When Julia Gillard was the Australian prime minister, it was always a bit odd that she wouldn’t support full marriage equality. As Towleroad explains, a forum was held at the Sydney Opera House, and a young child asked Gillard why she didn’t “let gay people get married,” which drew cheers from the crowd. Her answer was interesting, as it wasn’t rooted in any sort of bigotry, but instead fell into what I feel is a common political trap, where people are so unwavering in their beliefs on a larger issue — in this case, is the institution of marriage, as it is currently constructed, a good thing? — that they can’t see the forest for the trees and work for the good of all people within the situation as it actually exists.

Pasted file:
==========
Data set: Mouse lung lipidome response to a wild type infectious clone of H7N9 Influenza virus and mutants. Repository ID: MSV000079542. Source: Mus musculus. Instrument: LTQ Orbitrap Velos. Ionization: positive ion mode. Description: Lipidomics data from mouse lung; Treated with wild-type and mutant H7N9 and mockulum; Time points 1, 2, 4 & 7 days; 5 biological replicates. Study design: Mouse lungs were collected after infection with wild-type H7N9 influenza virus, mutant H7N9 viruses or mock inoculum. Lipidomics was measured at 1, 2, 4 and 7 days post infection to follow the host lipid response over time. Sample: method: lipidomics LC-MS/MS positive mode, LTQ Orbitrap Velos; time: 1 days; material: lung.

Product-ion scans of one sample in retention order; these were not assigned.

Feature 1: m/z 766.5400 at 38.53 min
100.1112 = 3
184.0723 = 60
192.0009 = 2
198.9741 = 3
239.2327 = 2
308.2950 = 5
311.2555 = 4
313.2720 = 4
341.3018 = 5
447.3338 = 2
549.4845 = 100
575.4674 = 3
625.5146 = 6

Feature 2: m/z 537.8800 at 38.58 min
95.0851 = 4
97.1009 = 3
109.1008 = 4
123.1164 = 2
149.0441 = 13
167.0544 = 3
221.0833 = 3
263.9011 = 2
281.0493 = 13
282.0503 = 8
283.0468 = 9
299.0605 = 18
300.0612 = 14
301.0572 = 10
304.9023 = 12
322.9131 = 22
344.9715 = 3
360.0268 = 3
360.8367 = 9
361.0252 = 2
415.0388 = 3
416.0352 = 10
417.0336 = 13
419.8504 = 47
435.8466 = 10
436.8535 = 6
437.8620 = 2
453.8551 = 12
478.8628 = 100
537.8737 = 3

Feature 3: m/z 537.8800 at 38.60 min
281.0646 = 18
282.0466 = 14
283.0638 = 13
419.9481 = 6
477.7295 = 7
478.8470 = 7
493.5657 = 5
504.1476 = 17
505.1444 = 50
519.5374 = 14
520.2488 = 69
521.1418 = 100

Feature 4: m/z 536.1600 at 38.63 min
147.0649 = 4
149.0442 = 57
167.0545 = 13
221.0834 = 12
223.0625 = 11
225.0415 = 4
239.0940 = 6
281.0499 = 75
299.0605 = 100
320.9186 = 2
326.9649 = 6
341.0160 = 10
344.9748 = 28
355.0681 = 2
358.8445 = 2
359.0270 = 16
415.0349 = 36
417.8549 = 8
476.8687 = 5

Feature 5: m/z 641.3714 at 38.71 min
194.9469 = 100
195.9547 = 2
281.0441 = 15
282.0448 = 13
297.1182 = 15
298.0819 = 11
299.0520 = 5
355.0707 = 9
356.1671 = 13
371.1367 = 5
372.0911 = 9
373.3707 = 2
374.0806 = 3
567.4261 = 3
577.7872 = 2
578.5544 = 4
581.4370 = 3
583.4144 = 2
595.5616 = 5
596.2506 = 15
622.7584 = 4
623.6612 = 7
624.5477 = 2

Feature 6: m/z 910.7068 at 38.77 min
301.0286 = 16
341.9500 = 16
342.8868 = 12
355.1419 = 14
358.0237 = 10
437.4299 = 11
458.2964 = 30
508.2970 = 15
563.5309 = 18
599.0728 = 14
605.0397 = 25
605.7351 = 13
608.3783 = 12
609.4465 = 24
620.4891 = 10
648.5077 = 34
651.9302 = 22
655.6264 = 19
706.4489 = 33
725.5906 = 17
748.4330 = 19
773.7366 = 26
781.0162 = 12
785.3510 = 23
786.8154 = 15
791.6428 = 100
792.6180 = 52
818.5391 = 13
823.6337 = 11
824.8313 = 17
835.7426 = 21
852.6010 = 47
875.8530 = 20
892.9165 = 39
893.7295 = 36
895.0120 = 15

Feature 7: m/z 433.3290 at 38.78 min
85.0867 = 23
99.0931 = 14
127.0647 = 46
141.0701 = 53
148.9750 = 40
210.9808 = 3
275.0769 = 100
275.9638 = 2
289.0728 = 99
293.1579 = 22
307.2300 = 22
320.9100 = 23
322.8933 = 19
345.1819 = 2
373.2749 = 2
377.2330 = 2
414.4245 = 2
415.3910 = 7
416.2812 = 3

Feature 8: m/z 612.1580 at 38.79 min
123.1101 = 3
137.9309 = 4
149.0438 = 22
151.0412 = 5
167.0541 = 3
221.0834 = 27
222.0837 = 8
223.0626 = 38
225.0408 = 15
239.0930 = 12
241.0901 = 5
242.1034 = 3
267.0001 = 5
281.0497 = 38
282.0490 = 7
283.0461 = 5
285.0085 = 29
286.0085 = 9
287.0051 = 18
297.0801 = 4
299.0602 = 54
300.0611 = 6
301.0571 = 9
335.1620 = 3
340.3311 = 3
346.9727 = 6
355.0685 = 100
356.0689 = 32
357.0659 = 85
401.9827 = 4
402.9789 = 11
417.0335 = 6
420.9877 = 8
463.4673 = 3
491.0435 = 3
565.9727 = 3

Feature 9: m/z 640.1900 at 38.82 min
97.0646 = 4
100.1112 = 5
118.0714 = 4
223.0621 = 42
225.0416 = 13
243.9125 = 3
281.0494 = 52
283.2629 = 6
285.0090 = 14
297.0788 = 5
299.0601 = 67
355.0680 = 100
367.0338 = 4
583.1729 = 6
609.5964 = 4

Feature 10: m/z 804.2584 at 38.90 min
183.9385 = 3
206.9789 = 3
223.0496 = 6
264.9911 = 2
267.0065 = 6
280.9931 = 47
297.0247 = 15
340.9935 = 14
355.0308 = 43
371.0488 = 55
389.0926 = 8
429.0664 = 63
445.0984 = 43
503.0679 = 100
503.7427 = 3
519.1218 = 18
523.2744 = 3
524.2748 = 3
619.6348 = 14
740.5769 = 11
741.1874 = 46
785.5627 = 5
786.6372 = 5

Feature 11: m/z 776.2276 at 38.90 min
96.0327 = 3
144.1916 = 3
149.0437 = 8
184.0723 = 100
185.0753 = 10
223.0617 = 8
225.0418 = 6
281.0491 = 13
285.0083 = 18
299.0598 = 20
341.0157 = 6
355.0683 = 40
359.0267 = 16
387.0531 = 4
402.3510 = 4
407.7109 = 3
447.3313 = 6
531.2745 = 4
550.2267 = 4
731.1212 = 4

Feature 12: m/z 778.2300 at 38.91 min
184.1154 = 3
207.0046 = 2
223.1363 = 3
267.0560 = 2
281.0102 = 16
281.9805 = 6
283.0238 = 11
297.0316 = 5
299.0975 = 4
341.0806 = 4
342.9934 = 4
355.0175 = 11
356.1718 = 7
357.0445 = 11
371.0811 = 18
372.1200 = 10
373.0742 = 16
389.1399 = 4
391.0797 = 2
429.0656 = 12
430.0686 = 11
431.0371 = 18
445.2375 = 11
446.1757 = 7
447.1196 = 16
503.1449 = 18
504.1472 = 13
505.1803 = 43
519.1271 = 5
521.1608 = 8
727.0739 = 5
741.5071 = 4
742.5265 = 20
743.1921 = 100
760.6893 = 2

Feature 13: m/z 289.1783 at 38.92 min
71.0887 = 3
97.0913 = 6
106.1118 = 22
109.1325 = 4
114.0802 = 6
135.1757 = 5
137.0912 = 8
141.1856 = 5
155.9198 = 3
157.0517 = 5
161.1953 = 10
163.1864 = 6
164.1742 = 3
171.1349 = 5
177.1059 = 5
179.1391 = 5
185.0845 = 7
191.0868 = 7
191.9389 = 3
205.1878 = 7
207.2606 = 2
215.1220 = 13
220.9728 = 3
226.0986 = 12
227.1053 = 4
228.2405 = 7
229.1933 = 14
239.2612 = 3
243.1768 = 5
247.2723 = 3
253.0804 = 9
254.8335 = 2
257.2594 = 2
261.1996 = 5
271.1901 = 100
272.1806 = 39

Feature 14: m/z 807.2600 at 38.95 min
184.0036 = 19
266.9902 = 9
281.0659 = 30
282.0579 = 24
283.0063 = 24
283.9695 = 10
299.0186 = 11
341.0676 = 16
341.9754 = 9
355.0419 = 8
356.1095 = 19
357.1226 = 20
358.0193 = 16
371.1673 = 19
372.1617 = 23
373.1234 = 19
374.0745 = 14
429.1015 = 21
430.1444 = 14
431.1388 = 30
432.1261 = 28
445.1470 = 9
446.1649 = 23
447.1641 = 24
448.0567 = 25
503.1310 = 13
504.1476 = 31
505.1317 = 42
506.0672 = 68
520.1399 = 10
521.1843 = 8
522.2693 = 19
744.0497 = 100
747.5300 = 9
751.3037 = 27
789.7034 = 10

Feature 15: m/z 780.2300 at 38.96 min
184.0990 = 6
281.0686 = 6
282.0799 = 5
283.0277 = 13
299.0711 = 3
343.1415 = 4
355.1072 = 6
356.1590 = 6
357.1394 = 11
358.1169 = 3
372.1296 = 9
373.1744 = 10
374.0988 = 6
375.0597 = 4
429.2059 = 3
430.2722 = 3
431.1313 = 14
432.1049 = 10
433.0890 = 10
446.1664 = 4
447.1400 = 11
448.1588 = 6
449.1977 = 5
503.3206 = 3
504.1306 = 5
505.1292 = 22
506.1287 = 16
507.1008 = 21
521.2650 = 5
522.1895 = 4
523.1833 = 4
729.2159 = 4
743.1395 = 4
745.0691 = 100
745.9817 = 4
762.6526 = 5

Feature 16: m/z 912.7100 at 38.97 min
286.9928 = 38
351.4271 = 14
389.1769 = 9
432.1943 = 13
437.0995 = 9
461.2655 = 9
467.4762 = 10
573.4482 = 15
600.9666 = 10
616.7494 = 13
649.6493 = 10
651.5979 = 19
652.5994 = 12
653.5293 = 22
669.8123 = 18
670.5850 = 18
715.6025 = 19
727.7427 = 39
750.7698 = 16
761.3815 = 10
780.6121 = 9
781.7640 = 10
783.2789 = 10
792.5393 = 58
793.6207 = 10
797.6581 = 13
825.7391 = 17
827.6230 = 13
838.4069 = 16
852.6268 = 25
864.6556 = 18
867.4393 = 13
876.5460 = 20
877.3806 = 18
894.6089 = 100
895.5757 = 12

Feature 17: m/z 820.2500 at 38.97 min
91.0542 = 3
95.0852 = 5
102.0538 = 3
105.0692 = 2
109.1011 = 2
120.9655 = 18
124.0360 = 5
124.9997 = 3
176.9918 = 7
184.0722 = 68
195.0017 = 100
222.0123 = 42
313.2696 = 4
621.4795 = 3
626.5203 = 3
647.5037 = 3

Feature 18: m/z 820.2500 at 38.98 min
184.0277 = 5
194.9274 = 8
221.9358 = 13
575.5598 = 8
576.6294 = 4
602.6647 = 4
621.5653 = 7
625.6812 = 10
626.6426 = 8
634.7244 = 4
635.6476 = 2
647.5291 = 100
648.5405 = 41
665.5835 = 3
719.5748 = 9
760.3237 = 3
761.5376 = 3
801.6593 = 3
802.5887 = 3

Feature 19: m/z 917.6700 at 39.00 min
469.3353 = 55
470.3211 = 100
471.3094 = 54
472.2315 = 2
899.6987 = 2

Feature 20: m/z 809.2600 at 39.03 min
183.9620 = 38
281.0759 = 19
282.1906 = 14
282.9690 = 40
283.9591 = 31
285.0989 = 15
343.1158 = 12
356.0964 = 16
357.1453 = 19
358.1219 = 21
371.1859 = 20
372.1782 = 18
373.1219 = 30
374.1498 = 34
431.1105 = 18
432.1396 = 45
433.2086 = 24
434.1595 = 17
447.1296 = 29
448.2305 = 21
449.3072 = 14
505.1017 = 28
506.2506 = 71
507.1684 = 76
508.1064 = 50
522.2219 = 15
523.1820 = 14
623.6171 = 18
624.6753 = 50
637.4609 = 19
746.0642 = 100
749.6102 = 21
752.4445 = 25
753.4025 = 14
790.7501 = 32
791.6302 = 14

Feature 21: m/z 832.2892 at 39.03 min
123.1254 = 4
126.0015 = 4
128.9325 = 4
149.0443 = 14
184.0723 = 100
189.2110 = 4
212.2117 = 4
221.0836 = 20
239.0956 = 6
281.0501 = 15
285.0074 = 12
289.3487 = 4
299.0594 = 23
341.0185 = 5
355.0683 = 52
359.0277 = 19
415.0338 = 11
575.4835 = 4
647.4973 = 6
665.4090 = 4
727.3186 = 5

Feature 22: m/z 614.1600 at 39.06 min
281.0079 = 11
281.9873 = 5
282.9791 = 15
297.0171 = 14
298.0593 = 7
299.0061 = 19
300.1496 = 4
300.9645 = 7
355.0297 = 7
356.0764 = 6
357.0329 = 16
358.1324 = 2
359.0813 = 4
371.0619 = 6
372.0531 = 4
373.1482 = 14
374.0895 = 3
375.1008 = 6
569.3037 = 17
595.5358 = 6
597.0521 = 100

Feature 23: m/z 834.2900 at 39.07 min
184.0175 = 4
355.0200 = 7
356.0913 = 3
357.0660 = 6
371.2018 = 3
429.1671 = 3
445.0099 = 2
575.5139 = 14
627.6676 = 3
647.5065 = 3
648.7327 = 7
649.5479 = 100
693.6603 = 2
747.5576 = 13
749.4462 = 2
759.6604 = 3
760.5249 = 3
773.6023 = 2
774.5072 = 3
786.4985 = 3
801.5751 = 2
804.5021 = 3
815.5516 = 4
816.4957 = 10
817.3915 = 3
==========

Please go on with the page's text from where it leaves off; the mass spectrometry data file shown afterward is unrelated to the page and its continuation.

Here’s part of Gillard’s answer:
“I do understand that the position I took on gay marriage perplexed many people, given who I am and so many of my beliefs. I’ve actually had lots of conversations with many of my old friends about this – some of them have got a different view than me…But I’m a lot older than you, and when I went to university and started forming my political views of the world, we weren’t talking about gay marriage. As feminists, we were critiquing marriage….I’m conscious that these views are dated and that the way people interpret marriage now is different…I think marriage in our society could play its traditional role, and we could come up with other institutions which value partnerships, value love, value lifetime commitment…I have a valuable lifetime commitment and haven’t felt the need at any point to make that into a marriage.”
Gillard then added that there needs to be a conscience vote on the issue.